3) WIO tell what they think and what they want. This groundswell of support came on the heels of completion of the first Academy survey by and about women in otolaryngology, now being written up as a research study and soon to be submitted for publication. The survey was completed by e-mail over a one-month period, beginning June 28, 2010, by 1,247 women at all levels of AAO-HNS membership, including residents. The response rate was 38 percent, with 418, or 34 percent, completing it. Here are some of the major findings:
Explore This IssueApril 2011
- The mean age of respondents was 41 years. Sixty-nine percent were ages 25-45, mirroring the distribution of women who made up approximately 14 percent of the Academy in 2010.
- Eighty-seven percent of respondents said they work full time, and 62 percent are in private practice. The 38 percent response rate from academics was higher than expected given the percent of otorhinolaryngologists overall in academia.
- Seventy-five percent of respondents are married—higher than the average for all women physicians—and 67 percent have children. Sixty-seven percent also said they have taken time off from practice, an average of five months over the course of their careers.
- Change of practice setting occurred in 33 percent, with poor practice fit, discrimination and harassment cited by almost 50 percent as their reasons for leaving. Relocation obligation, compensation and career advancement were the next most common reasons.
- Asked to rank the top priorities in order of concern, pay equity, work-life balance, professionalism and altruism were “more important” or “extremely important,” with rating averages from 4.22 to 4.52. However, when forced to choose one as the “most” important, work-life balance was chosen by 44 percent.
- Lifelong learning and surgical challenges topped the list of career priorities. WIO are clearly very committed to their work. Being part of a team, having a flexible schedule and working in a fair workplace environment were cited next. When asked about the top priority, 22 percent chose surgical challenges, with flexible schedules a close second at 20 percent.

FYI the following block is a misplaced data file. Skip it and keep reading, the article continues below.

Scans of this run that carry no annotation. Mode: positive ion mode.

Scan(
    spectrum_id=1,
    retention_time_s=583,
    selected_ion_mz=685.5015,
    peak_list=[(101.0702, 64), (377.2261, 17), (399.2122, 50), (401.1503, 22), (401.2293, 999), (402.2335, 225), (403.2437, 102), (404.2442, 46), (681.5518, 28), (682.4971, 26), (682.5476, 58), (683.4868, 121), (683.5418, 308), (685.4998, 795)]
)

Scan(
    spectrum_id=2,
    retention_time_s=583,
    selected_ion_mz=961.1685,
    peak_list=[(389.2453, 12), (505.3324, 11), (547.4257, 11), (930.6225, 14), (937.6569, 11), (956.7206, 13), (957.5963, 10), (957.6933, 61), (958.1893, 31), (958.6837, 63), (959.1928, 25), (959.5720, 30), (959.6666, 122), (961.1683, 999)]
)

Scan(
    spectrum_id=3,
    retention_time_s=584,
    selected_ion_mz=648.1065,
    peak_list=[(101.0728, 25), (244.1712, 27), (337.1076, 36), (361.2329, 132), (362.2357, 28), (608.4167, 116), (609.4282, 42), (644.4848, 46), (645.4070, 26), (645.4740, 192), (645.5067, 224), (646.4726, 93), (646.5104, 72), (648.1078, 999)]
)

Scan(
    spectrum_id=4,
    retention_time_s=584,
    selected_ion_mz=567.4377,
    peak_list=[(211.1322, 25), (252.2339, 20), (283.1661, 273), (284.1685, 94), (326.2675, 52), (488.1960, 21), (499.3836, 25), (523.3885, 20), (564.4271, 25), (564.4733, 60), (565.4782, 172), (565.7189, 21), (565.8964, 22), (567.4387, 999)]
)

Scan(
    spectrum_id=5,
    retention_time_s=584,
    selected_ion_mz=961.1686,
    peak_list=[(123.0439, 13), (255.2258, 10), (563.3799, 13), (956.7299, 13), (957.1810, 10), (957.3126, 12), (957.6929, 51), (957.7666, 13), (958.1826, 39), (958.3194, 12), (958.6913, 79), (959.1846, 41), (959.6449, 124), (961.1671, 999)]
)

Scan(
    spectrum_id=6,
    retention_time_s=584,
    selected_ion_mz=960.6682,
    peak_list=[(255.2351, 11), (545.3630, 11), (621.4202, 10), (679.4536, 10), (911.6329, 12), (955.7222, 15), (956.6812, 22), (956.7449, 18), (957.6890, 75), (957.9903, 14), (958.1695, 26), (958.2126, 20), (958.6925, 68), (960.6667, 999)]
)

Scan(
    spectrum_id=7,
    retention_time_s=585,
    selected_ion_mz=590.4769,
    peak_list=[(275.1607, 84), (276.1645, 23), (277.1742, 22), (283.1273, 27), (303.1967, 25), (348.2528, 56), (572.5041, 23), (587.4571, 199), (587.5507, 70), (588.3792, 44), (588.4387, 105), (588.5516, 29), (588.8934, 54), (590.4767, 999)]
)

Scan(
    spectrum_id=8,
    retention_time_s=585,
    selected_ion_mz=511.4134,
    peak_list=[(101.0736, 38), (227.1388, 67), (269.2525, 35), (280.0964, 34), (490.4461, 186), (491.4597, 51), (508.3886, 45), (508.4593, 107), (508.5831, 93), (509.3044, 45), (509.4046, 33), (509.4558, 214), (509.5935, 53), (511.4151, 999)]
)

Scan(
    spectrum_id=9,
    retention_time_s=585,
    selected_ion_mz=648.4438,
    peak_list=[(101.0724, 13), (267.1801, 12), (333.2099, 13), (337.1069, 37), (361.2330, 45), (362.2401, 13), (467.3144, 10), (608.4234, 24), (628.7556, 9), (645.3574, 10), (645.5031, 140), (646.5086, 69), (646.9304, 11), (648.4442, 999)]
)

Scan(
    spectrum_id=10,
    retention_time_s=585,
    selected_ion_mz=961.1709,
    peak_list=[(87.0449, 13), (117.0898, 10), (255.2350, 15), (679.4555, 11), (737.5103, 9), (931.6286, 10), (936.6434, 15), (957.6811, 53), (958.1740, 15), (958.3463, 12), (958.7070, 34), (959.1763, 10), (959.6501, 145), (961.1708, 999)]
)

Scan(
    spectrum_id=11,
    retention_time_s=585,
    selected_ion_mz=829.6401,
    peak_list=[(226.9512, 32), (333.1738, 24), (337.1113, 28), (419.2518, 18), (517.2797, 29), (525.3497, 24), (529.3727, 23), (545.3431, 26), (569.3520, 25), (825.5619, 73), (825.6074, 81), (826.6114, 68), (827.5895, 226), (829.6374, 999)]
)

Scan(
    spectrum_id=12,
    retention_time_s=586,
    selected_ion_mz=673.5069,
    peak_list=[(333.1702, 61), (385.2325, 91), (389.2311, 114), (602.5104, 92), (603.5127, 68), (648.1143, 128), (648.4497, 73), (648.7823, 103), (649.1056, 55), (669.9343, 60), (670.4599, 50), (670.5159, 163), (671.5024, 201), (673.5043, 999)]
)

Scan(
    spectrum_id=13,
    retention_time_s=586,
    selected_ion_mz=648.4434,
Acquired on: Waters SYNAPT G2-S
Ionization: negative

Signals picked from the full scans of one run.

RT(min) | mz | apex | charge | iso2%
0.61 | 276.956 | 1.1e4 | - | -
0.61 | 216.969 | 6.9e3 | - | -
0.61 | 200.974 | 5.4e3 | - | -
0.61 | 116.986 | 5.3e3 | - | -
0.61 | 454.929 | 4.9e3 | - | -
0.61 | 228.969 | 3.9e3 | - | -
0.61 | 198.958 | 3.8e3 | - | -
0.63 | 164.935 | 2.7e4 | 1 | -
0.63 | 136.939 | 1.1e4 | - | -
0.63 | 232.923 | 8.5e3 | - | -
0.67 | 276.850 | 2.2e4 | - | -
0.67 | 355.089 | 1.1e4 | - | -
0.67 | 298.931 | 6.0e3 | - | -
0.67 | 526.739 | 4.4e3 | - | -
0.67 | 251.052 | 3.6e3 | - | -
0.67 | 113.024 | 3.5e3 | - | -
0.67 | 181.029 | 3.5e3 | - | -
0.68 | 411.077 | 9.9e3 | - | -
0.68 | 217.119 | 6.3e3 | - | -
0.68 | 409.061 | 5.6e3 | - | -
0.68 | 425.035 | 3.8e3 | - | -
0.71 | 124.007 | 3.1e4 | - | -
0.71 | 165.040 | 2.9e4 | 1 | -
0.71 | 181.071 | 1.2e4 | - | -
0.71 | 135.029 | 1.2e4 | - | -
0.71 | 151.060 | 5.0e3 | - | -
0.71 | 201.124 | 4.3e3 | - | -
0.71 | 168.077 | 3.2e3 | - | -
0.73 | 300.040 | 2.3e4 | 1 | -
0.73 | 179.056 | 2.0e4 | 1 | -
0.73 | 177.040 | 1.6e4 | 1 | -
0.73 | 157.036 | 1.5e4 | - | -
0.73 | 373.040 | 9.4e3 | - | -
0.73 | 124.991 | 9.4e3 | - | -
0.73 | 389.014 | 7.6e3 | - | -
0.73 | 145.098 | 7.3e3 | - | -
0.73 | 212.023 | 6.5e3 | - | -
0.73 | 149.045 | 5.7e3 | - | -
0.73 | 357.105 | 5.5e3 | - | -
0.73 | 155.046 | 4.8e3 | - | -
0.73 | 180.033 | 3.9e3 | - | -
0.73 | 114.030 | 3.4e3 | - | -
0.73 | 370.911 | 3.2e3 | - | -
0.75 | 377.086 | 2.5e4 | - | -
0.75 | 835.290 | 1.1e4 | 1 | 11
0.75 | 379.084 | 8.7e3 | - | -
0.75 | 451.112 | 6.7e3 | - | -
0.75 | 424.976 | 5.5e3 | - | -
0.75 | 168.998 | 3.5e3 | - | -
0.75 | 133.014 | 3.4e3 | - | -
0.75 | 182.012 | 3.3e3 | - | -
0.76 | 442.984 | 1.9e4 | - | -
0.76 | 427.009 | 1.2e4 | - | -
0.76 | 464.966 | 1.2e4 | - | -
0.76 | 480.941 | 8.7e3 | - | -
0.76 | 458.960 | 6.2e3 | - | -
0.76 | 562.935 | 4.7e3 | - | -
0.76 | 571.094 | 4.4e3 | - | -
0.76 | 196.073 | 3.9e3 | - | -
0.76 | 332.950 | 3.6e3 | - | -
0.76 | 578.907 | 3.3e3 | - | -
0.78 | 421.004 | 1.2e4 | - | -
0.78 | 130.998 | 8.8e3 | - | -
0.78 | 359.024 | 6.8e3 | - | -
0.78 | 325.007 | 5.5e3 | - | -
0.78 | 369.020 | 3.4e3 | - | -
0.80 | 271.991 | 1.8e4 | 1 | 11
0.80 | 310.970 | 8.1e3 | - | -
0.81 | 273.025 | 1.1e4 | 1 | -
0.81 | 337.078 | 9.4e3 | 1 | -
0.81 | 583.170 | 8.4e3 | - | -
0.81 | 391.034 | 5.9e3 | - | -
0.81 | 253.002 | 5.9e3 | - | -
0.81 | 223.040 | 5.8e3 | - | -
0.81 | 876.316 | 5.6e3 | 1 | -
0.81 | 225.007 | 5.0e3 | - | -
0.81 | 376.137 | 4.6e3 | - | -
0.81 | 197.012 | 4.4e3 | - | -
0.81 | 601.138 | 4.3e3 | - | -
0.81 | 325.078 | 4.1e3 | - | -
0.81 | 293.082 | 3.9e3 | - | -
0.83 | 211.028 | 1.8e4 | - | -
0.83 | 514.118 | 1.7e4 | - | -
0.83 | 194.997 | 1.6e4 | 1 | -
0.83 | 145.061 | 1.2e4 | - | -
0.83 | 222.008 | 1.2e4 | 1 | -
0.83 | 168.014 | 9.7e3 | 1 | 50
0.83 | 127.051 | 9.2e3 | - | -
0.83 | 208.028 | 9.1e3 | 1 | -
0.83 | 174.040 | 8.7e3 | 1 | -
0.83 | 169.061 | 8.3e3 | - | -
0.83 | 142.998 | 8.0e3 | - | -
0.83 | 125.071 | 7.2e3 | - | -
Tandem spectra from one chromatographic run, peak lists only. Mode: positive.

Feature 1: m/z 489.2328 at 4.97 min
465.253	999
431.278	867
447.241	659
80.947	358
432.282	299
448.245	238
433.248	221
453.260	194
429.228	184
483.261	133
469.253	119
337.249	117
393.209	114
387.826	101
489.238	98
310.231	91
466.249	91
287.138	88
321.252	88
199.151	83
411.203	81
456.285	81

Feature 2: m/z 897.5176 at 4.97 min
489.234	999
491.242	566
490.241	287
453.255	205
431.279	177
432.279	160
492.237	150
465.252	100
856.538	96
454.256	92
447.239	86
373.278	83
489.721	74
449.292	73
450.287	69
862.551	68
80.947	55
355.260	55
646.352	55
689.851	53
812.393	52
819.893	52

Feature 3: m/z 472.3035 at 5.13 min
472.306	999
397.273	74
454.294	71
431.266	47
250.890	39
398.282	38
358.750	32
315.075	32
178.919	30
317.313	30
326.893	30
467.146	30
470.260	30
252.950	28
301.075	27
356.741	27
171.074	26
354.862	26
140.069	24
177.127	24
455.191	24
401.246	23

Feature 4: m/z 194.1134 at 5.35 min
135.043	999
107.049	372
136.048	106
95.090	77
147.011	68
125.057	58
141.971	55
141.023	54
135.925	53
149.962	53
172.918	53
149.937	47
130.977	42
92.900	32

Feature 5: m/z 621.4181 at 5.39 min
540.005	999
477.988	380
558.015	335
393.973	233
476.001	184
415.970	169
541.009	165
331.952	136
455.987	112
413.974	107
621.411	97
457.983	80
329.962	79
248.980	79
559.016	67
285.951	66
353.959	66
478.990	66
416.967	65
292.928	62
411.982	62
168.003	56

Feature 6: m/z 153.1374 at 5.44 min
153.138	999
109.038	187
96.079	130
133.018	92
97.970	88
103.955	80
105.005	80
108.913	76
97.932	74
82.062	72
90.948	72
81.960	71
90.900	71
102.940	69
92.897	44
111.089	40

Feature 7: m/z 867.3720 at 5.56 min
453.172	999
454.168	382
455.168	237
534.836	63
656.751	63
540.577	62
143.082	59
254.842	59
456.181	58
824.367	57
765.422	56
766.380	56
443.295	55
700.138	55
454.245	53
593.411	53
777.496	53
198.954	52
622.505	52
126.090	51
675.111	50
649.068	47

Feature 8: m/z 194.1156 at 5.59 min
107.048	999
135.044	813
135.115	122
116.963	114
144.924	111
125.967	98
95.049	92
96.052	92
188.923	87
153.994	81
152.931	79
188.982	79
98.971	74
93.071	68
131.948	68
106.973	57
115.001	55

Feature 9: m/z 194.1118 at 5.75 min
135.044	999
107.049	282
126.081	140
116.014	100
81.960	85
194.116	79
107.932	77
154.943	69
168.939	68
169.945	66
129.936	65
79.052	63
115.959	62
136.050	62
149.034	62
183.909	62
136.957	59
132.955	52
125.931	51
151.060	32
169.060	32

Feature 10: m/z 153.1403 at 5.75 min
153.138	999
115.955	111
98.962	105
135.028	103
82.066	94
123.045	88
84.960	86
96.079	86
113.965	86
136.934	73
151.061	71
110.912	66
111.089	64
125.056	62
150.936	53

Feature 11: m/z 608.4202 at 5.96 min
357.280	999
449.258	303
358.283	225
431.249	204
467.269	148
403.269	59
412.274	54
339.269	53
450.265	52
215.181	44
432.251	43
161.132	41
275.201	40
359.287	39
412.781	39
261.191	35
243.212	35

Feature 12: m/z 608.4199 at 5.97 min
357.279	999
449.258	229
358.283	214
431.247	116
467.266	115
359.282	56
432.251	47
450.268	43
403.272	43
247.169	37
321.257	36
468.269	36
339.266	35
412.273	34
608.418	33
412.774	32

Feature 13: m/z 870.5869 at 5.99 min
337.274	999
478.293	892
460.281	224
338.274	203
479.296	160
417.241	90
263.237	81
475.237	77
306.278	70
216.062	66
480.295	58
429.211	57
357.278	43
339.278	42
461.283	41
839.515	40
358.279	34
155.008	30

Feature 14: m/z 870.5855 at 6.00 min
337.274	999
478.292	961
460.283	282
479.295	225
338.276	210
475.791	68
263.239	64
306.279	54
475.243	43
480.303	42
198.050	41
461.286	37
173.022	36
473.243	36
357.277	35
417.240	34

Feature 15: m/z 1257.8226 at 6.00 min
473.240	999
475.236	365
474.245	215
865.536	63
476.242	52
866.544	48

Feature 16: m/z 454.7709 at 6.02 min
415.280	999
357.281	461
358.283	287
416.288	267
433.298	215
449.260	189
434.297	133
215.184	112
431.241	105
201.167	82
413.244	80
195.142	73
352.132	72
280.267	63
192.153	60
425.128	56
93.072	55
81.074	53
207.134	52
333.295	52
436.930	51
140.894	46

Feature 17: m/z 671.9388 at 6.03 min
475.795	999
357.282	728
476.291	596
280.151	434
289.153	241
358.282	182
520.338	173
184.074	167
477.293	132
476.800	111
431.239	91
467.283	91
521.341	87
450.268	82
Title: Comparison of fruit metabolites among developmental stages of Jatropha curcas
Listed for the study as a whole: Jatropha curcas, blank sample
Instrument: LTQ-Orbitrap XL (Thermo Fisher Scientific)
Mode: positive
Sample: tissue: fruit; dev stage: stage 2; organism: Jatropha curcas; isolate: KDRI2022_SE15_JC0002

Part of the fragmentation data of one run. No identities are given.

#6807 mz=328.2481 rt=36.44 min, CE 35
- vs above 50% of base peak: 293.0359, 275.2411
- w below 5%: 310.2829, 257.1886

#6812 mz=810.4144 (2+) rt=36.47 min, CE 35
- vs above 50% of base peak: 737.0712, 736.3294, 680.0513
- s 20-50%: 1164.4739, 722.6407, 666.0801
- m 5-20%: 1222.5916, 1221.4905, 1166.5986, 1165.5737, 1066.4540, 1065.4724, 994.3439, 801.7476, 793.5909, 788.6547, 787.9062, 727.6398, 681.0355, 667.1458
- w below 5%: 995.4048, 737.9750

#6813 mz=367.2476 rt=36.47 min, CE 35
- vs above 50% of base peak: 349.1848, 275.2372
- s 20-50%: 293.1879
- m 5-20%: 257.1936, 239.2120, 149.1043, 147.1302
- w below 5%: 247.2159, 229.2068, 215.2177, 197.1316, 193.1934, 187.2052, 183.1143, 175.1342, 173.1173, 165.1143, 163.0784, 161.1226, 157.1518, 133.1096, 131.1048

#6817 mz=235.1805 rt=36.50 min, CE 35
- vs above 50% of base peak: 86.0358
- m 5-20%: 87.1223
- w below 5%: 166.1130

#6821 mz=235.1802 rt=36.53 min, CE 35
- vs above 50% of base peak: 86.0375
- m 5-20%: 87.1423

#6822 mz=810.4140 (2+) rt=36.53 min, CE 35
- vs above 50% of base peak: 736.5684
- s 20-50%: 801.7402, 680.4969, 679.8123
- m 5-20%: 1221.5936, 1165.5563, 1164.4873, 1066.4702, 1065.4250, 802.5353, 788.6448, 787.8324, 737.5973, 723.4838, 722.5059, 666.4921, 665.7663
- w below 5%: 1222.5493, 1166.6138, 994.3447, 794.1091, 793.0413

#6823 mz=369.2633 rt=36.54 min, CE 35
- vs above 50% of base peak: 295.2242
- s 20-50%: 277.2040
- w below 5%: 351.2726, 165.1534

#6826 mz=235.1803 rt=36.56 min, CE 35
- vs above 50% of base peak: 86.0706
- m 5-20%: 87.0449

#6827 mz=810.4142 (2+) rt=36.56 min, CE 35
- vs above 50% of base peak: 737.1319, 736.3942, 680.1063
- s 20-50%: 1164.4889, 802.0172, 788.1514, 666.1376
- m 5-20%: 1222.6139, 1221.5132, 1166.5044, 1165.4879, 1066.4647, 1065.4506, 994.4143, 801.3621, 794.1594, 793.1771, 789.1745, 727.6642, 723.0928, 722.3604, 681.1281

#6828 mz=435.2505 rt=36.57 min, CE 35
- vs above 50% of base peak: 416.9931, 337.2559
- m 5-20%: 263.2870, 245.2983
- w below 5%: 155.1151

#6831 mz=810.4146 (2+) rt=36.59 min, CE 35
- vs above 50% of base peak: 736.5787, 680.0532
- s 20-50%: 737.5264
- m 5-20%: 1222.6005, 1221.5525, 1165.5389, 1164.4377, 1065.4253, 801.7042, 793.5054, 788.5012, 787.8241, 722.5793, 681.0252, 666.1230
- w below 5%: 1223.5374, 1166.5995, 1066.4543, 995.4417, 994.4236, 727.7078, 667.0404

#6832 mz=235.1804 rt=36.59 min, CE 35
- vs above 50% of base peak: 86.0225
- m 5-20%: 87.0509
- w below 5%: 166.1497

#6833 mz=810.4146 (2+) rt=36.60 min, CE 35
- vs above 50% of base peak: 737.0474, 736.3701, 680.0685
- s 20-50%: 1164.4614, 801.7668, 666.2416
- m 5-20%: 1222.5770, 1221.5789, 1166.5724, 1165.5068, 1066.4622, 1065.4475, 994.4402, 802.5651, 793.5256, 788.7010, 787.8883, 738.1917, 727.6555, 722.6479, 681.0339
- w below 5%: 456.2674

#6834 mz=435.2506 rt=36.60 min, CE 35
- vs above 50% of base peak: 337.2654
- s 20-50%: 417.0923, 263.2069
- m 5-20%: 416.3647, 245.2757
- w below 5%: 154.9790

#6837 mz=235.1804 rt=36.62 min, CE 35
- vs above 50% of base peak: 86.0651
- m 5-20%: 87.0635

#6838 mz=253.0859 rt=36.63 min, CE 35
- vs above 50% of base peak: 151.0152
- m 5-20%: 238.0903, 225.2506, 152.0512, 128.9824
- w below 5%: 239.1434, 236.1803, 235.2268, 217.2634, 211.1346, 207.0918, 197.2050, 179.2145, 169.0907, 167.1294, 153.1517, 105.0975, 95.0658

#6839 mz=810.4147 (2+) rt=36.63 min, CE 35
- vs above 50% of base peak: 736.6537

- Women otorhinolaryngologists felt positively about being committee members and their inclusion in the scientific programs. They were less positive about the role of women as guest lecturers and about inclusion as leaders in the AAO-HNS and on committees. In 2010, the number of women serving as committee chairs increased dramatically, from three to 14, and for the first time a woman, Dr. Sonya Malekzadeh, was chosen to head up a major program, education, for the AAO-HNS.
- The survey also identified the need for additional research on WIO, with an expectation that the gender discrimination clause of the code of ethics would be helpful to ensure fair treatment. Additionally, respondents requested more courses and mini-seminars that address the issues facing women otolaryngologists.
With this information, the AAO-HNS leadership and WIO can confidently find strategies that will help the workplace adapt to this increasing demographic. For example, the data has generated the creation and submission of four mini-seminars for next year’s annual academy meeting. It also brought to our attention the need for an academy mentorship program for women otolaryngologists, and informed us of the best communication tools for this demographic. The survey has also inspired an award to be given at the annual WIO luncheon called the Helen F. Krause Trail Blazer Award for Women in Otolaryngology, open to any AAO-HNS member who has exhibited extraordinary leadership in improving the status of women in the field.